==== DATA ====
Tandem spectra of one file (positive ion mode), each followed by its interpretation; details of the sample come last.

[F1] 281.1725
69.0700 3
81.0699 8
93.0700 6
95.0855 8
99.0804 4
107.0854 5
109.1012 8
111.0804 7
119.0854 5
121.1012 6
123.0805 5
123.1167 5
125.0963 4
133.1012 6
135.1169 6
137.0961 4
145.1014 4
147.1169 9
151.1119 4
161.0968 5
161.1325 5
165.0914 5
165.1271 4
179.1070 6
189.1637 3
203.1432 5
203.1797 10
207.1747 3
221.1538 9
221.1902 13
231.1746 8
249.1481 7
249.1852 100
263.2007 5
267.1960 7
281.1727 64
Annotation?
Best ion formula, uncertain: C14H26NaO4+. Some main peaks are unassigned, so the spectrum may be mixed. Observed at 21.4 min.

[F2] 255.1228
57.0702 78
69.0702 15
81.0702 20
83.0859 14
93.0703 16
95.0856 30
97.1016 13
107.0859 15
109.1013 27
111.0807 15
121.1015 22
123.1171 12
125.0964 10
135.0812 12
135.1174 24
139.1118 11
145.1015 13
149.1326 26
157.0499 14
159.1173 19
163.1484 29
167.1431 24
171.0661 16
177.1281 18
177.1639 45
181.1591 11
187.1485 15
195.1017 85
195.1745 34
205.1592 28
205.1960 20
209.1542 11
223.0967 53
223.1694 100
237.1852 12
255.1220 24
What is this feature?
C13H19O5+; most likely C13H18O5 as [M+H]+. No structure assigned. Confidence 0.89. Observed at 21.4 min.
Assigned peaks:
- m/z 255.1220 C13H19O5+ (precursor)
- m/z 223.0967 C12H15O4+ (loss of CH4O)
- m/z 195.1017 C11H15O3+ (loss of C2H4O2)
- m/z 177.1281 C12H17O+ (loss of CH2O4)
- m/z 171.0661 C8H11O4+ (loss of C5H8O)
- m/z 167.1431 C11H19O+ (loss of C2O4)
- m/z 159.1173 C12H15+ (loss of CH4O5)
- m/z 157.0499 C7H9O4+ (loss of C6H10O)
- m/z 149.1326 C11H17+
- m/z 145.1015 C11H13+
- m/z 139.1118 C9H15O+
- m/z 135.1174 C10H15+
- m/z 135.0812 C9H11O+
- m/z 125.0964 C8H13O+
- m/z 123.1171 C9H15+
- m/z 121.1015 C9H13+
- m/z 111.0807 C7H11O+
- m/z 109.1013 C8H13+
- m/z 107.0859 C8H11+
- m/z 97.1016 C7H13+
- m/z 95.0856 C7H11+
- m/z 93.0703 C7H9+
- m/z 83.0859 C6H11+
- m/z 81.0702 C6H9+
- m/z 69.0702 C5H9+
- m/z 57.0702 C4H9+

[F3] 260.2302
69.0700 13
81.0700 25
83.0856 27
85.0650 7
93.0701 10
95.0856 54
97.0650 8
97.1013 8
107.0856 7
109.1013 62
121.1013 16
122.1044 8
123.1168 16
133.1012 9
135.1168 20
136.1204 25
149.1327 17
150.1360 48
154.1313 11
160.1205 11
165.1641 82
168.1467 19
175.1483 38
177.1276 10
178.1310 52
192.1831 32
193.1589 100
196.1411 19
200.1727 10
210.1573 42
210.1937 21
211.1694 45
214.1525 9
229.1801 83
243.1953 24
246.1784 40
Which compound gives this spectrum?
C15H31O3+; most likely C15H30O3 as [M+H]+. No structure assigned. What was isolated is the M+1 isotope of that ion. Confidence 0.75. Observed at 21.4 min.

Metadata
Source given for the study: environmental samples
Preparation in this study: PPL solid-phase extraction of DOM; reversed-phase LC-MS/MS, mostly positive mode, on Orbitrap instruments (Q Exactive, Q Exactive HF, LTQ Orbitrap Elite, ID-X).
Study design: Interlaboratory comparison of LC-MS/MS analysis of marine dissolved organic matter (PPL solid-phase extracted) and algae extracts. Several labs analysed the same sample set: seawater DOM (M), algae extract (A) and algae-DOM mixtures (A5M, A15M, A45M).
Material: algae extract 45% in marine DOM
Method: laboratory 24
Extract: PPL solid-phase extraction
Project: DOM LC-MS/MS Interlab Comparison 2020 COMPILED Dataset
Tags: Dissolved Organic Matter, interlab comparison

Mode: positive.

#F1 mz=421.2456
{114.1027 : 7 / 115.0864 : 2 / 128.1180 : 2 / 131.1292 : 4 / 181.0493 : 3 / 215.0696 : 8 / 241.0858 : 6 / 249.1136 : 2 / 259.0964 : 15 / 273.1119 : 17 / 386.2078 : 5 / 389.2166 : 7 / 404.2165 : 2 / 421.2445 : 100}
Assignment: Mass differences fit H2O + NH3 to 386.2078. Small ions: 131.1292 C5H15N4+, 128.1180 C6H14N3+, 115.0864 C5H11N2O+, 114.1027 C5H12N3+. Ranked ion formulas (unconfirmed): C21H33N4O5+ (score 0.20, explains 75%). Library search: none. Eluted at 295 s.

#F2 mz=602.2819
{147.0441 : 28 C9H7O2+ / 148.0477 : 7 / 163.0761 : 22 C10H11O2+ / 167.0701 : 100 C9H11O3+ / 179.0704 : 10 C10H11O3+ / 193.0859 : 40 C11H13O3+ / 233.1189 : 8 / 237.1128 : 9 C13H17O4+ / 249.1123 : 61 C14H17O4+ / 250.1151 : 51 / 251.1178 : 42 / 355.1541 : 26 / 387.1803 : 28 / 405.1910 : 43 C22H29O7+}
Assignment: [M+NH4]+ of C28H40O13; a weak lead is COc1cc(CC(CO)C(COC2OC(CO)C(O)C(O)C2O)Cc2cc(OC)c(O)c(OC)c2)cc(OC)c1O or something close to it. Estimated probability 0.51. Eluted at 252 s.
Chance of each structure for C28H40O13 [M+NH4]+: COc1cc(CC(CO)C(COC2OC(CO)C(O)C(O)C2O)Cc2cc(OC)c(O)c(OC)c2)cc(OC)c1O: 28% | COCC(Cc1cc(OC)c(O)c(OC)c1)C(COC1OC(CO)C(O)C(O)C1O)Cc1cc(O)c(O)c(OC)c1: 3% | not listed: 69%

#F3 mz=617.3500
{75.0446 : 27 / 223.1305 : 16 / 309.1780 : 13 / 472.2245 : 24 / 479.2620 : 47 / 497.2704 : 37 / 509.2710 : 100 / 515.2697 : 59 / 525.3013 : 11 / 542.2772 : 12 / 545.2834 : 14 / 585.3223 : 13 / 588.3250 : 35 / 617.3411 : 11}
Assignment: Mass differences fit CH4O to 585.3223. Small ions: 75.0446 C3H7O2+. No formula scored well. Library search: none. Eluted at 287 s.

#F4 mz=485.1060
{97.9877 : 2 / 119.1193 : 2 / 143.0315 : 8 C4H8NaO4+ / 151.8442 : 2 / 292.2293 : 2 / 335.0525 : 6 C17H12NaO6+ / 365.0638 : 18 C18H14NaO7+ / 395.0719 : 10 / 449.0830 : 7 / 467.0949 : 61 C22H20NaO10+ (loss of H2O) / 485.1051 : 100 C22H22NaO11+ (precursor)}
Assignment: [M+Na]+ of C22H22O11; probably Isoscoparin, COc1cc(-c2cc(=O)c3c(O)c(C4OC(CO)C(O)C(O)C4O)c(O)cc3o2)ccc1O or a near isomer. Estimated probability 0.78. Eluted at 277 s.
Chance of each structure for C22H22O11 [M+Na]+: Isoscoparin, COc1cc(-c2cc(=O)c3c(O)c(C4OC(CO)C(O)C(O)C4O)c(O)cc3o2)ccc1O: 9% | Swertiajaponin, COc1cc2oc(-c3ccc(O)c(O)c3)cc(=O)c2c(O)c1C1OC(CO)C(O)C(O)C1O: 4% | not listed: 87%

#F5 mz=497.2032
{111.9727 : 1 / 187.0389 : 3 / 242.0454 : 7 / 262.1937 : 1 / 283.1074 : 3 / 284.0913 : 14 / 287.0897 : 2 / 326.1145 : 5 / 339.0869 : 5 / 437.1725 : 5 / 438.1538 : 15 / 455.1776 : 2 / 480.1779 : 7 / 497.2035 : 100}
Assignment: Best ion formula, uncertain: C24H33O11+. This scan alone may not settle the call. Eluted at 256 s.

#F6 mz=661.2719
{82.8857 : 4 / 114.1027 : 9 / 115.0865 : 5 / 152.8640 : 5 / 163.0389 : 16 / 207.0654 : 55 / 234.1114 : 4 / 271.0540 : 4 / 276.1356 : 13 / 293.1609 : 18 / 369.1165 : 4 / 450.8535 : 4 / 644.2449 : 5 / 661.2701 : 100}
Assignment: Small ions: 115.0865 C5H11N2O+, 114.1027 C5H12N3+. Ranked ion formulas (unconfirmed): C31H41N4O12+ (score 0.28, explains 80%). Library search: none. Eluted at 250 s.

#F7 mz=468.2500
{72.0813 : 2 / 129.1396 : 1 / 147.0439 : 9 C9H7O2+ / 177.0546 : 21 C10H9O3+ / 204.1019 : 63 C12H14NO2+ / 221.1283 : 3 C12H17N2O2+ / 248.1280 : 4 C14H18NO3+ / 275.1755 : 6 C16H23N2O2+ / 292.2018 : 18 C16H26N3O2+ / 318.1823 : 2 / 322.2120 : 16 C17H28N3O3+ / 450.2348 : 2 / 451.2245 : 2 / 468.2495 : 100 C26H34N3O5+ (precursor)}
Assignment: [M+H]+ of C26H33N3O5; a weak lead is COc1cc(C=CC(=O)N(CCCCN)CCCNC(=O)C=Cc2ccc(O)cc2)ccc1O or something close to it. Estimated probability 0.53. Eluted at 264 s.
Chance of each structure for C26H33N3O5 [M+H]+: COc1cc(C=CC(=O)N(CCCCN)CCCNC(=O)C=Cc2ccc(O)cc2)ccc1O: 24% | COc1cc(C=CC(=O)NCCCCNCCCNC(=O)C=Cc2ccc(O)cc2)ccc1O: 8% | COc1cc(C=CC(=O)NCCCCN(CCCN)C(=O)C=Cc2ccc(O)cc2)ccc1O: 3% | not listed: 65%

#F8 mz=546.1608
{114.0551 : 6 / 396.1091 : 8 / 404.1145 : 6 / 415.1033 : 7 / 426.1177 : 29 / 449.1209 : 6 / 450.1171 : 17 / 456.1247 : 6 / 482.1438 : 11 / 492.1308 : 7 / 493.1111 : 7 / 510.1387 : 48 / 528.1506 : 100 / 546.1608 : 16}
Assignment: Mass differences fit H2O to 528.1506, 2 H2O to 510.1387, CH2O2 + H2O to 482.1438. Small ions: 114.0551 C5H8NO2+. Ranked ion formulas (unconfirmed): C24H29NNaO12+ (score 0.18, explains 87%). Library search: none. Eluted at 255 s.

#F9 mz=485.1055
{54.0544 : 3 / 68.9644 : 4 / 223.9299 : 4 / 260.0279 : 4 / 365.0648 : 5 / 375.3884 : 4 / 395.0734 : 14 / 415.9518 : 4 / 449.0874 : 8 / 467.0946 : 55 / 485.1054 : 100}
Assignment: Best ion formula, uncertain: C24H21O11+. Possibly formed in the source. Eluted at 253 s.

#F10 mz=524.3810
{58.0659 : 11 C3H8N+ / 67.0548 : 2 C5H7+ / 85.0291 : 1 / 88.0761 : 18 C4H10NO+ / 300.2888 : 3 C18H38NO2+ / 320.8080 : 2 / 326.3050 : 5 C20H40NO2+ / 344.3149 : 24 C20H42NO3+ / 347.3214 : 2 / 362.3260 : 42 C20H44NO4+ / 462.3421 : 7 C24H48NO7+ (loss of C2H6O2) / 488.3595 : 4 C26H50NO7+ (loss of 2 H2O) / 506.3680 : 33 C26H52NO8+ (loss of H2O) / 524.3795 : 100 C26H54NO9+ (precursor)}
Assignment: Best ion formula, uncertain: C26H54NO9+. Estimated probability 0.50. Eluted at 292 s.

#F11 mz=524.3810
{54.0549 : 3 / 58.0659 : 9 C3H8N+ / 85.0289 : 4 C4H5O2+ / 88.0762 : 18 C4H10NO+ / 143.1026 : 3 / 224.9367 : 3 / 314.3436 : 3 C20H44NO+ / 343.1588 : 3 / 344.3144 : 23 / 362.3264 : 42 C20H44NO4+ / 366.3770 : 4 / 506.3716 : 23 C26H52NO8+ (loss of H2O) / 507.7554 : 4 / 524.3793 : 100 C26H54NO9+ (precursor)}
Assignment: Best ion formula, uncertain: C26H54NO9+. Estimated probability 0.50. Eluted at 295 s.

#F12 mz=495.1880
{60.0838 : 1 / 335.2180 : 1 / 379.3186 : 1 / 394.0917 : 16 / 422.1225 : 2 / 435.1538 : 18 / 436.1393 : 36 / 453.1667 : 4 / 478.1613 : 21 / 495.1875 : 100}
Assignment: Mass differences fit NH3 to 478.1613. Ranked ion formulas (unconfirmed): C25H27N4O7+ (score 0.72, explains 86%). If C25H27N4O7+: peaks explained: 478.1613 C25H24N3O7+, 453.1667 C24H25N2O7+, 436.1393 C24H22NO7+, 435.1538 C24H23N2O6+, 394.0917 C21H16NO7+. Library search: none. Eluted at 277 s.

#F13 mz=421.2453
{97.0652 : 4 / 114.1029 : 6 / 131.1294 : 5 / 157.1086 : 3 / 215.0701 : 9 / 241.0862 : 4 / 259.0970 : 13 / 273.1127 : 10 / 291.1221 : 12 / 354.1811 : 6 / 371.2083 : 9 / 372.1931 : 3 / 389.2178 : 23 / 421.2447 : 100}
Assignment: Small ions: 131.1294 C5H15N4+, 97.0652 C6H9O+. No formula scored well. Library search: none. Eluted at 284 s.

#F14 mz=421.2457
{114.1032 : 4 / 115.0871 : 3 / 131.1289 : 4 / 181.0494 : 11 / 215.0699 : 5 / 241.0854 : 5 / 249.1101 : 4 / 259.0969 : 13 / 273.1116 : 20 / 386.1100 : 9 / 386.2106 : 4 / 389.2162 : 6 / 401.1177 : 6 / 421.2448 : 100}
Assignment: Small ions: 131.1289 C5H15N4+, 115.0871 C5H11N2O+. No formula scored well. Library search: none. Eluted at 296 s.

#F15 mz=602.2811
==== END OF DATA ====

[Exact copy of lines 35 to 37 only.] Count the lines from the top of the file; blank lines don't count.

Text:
249.1852 100
263.2007 5
267.1960 7